Positive Attitude Can Make a Major Difference When
Closing a Sale
There's an old joke about two kids in a stable. They see a big pile of manure. One is disgusted, but the other yells "Yippee!" and begins shoveling through the manure joyously.
The first kid asks, "What the heck do you mean, yippee? Why are
you so happy?"
And the other kid responds, "With all this manure, there must be a pony down there somewhere and I'm gonna find it!"
A positive attitude can work wonders when it comes to kitchen and bath saleseven if it can't make a pony materialize from a pile of manure. It can, however, communicate enthusiasm to clients, encouragement to workers and confidence to your suppliers. What follows are some tips that can help you radiate a positive attitude, even on days when you feel down and discouraged:
- Smile, and start off with everyone you encounter by saying
"Good morning," "Good afternoon," or "Good evening" as the clock
dictates. A slightly formal greeting opens lines of communication
- Make eye contact. Eye contact builds trust, and gives both you
and the other person a sense of comfort and confidence.
- Ask sincerely, "How are you doing?" and listen to the
- When talking to the other person, ask, don't tell, and always
say "please" and "thank you."
- Sit straight body language tells a client or prospect more
about what you're saying than your words do.
- Be generous with praise. It costs you nothing, but pays off big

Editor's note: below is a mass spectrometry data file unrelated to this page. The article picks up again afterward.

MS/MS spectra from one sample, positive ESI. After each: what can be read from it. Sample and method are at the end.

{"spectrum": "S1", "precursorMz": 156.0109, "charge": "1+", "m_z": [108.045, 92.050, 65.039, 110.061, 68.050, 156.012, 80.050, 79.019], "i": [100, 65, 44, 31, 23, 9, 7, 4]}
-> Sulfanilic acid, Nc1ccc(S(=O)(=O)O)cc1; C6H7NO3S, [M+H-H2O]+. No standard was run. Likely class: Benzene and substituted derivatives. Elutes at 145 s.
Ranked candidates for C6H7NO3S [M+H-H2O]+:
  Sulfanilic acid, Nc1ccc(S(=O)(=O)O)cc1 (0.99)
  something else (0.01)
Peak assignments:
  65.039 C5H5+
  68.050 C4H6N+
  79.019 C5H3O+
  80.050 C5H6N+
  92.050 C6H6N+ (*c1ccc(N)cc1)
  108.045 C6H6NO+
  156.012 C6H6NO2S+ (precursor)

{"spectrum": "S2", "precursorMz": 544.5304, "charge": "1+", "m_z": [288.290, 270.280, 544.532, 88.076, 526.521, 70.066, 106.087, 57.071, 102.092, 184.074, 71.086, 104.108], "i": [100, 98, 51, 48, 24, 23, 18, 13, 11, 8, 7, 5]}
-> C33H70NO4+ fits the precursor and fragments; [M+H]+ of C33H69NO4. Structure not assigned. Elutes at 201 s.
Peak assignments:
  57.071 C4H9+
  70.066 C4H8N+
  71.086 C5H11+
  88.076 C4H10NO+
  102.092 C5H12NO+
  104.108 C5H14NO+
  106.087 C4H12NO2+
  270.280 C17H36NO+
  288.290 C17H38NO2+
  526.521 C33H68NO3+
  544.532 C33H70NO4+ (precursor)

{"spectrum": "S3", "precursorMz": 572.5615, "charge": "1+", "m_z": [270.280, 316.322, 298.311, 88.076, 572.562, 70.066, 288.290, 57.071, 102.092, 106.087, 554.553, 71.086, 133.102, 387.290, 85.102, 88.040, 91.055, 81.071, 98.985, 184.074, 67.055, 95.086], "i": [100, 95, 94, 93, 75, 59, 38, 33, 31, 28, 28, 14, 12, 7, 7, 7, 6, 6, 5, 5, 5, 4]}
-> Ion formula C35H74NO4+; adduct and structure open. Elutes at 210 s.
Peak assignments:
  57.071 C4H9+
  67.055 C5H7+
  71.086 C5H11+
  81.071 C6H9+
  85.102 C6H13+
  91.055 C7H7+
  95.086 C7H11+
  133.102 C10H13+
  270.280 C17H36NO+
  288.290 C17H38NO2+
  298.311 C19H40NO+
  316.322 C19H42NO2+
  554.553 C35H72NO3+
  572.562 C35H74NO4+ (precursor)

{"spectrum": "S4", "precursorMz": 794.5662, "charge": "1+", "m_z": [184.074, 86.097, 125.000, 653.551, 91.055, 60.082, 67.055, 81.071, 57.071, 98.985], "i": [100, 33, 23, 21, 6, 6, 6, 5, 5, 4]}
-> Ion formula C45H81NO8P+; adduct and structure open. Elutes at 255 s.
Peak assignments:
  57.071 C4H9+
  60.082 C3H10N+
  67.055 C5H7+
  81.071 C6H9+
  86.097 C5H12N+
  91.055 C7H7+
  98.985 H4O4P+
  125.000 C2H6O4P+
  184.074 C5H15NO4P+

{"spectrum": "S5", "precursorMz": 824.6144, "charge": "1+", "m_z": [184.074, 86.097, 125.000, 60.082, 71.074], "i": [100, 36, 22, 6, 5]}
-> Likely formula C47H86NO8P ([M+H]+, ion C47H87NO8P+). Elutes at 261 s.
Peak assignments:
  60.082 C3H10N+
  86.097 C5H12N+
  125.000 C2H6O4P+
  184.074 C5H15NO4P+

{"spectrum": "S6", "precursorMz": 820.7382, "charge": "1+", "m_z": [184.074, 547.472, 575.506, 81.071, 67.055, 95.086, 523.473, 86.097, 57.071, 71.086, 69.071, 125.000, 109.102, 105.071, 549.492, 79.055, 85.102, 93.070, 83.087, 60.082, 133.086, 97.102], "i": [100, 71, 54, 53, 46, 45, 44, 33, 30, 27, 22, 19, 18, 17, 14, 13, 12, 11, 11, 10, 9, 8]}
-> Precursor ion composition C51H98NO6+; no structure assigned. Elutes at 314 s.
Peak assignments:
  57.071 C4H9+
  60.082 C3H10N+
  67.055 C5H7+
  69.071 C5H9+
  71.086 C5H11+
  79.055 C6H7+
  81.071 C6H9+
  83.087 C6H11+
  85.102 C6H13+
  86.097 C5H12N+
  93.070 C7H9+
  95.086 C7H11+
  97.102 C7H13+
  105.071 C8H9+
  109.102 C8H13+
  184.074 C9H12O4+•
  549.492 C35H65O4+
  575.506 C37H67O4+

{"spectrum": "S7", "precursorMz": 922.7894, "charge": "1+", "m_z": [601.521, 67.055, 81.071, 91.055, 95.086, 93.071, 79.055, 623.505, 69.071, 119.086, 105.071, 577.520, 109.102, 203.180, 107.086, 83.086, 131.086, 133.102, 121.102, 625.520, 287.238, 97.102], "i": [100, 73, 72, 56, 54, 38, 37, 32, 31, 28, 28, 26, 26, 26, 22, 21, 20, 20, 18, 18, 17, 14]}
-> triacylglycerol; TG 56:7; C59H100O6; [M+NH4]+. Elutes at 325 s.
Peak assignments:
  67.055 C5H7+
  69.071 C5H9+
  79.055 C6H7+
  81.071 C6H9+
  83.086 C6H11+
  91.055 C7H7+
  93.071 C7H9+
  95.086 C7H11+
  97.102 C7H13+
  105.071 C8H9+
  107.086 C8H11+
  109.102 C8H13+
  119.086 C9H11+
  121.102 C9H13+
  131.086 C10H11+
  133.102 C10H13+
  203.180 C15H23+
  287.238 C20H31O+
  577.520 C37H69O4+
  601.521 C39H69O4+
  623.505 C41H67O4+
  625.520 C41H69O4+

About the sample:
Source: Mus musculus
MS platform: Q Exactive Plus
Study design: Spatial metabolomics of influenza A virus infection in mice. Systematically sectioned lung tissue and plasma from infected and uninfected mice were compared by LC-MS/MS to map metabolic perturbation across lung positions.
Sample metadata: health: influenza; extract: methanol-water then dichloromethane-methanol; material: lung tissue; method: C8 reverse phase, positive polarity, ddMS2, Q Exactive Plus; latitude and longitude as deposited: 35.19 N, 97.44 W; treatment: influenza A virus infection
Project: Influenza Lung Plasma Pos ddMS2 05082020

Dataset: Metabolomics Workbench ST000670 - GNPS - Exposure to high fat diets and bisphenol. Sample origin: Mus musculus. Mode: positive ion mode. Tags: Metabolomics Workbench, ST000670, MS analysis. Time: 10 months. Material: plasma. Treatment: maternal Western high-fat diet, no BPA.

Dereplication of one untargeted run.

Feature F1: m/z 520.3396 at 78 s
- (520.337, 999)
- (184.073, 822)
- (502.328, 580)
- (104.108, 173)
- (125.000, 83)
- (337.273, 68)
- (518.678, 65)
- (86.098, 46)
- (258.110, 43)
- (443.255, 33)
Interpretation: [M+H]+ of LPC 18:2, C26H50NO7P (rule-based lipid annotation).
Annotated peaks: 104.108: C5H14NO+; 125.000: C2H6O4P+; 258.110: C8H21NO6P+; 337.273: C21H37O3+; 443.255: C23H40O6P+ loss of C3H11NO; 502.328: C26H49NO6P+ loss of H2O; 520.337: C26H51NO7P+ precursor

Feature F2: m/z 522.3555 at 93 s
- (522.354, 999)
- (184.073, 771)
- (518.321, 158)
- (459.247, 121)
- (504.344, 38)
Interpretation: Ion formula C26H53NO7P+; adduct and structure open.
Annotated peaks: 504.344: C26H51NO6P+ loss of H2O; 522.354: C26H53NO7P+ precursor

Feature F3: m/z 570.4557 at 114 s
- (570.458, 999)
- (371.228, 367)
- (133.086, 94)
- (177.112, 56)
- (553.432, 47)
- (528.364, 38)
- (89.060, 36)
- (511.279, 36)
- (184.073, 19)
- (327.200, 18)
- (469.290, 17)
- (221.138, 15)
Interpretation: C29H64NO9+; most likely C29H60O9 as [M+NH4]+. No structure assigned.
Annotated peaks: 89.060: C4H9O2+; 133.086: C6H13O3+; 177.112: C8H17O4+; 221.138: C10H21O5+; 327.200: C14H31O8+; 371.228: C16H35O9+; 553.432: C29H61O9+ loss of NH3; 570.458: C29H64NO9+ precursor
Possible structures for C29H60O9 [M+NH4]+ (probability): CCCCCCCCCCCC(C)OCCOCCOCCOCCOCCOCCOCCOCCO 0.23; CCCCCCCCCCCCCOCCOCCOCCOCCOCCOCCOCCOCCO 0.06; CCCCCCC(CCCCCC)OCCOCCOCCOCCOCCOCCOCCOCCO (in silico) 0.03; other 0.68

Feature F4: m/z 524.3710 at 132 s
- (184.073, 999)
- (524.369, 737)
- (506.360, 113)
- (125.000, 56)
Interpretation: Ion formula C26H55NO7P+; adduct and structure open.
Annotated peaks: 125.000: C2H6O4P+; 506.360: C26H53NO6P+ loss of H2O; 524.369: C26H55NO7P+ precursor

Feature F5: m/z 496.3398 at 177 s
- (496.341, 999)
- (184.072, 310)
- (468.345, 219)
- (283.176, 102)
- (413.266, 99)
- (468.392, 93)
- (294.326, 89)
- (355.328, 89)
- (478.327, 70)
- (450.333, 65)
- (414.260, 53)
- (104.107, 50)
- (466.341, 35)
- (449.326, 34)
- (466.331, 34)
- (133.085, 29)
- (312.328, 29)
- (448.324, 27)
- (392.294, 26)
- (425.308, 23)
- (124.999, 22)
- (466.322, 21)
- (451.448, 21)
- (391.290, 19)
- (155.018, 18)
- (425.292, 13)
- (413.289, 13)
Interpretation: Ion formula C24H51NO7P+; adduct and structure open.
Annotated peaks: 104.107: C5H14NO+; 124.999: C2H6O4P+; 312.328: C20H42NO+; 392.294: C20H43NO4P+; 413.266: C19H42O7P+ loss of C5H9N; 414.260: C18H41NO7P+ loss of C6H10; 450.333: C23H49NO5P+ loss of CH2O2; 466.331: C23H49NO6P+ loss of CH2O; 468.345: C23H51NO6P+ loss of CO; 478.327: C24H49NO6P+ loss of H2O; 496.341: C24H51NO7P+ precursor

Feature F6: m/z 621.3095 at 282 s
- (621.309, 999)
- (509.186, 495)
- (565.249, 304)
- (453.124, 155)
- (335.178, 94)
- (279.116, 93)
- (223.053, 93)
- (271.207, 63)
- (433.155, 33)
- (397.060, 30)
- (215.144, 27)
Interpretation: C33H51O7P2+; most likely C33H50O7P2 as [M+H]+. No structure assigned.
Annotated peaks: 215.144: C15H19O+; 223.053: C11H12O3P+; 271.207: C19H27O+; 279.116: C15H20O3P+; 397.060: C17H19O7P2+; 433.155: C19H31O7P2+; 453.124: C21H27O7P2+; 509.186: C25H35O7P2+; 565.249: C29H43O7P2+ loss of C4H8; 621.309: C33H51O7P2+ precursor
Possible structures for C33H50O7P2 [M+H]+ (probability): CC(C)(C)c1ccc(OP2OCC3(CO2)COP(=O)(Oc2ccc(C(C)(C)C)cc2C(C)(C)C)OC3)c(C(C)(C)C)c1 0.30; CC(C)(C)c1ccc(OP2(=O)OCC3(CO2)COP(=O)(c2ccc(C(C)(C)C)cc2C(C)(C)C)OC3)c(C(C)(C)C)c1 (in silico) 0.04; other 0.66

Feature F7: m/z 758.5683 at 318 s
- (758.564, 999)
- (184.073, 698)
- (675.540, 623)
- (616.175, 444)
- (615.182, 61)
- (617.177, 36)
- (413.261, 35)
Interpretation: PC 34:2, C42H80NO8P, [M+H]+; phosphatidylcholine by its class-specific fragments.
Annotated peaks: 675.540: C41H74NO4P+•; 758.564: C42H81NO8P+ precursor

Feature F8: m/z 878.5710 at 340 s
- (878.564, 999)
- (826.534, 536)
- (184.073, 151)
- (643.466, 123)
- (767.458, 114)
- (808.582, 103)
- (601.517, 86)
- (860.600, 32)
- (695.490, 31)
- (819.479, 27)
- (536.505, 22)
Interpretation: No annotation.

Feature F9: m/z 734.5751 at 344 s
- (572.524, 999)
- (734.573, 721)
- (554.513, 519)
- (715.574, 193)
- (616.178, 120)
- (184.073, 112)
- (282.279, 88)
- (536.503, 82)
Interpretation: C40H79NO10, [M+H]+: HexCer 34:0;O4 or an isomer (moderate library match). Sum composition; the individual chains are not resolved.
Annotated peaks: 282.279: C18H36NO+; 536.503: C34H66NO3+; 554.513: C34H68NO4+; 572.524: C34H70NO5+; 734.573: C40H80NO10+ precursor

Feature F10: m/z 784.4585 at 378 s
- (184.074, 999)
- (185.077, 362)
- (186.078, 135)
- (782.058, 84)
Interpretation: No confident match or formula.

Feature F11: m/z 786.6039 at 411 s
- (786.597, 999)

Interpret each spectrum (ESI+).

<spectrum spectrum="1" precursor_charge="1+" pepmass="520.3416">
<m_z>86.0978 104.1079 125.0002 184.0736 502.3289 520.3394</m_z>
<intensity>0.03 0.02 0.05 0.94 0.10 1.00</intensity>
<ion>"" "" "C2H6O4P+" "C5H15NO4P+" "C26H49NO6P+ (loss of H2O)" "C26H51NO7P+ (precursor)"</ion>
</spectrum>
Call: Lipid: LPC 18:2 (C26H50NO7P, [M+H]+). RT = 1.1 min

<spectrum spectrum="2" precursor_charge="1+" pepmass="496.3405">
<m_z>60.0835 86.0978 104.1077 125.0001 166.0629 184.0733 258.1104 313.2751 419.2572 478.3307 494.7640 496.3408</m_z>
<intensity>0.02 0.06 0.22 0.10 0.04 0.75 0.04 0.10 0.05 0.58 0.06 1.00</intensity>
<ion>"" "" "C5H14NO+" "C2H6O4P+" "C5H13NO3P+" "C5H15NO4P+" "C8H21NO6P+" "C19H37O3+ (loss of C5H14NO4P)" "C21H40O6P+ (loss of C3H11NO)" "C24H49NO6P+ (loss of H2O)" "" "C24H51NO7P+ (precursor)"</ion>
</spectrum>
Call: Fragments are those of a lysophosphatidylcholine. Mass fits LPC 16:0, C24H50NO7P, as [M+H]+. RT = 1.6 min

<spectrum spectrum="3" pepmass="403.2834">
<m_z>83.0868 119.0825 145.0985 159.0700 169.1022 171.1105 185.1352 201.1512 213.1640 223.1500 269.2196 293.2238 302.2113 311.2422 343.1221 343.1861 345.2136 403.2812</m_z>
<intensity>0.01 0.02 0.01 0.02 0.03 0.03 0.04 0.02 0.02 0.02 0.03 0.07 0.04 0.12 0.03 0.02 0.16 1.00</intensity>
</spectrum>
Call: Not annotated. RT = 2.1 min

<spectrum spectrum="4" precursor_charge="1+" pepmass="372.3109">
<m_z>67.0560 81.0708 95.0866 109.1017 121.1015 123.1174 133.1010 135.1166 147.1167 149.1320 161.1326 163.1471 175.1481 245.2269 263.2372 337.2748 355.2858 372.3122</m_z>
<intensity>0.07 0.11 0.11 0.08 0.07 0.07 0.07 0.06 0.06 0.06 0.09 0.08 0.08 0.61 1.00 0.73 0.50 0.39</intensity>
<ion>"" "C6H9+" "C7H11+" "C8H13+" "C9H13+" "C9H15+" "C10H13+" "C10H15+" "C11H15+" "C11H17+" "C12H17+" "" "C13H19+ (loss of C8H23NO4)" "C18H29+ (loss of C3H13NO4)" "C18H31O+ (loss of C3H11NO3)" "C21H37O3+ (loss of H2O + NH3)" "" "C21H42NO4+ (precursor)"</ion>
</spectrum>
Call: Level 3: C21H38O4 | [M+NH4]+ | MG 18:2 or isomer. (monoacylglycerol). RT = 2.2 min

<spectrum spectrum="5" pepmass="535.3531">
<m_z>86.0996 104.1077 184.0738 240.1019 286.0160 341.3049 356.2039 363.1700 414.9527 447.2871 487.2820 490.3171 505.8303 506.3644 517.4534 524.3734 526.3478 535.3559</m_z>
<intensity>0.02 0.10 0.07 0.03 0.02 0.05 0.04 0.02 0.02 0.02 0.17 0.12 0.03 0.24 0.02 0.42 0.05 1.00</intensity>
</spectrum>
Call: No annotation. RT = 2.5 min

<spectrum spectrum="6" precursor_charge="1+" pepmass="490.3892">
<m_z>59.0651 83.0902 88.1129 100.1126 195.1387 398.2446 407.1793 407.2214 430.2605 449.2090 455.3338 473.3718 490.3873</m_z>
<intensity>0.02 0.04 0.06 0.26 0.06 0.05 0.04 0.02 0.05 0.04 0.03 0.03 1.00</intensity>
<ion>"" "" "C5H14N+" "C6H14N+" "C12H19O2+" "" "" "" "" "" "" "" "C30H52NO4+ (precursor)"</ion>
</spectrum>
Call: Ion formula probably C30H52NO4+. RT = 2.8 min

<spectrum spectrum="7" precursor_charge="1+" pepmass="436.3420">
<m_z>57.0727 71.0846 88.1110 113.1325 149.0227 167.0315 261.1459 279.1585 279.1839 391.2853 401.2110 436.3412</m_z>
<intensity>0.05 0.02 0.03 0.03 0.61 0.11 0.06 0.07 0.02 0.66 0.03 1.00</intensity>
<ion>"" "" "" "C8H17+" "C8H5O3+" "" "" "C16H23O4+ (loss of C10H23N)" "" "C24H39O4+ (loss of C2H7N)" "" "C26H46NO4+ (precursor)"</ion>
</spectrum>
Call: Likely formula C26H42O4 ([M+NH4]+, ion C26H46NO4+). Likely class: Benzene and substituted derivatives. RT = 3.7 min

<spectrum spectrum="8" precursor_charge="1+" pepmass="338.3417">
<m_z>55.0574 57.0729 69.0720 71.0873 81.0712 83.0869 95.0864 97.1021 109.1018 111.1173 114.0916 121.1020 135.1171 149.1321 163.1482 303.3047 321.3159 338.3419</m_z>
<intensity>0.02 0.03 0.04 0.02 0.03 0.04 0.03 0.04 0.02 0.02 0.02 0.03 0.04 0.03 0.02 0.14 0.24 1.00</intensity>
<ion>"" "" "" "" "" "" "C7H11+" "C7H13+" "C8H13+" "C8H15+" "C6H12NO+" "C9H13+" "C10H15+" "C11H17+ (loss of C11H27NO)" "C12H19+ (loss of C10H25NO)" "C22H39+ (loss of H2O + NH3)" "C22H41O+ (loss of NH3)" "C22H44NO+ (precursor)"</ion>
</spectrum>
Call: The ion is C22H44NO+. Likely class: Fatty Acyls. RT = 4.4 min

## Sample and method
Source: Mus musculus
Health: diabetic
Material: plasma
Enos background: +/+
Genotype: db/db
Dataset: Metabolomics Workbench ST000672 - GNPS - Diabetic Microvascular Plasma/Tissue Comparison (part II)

time. Praise focuses attention on what is right and good. Nobody
ever walked away from praise thinking "What a bummerhe liked what I
Don't interrupt. Even if you've heard it before, even if you know the answer to the question halfway through, even if you've already taken care of the problem, wait until the other person stops speaking.
- Do what you say you will do, and say what you will do. There's
nothing more positive than results, and it's easier for people to
see results if you call attention to them. Think about this
sentence, "Nobody knows about half the things I do to keep this
business running!" Do you think somebody who says that to himself
or others is positive and productive? Or is he bitter and
resentful, likely to squabble?
- Don't dwell on failure. If one of your workers screws up,
quietly correct him or her behind closed doors and focus on how to
fix the problem. When you fail, close your eyes and keep on
plugging. Harry Truman's haberdashery went bankrupt and he had to
move in with his in-laws; Abe Lincoln was fired as his town
postmaster and lost elections in 1855 and 1858; Fred Astaire's
first screen test was a flop; the Beatles were told by the record
company that turned them down that guitar groups were on the way
- Think of a creative way to describe your business goal and
focus attention on that. Instead of saying, "I remodel kitchens and
baths," say "I help families live better" or "I bring comfort and
convenience to your home." This can help you put any disagreement
about the correct door finish into perspective and add an air of
excellence and flexibility to your entire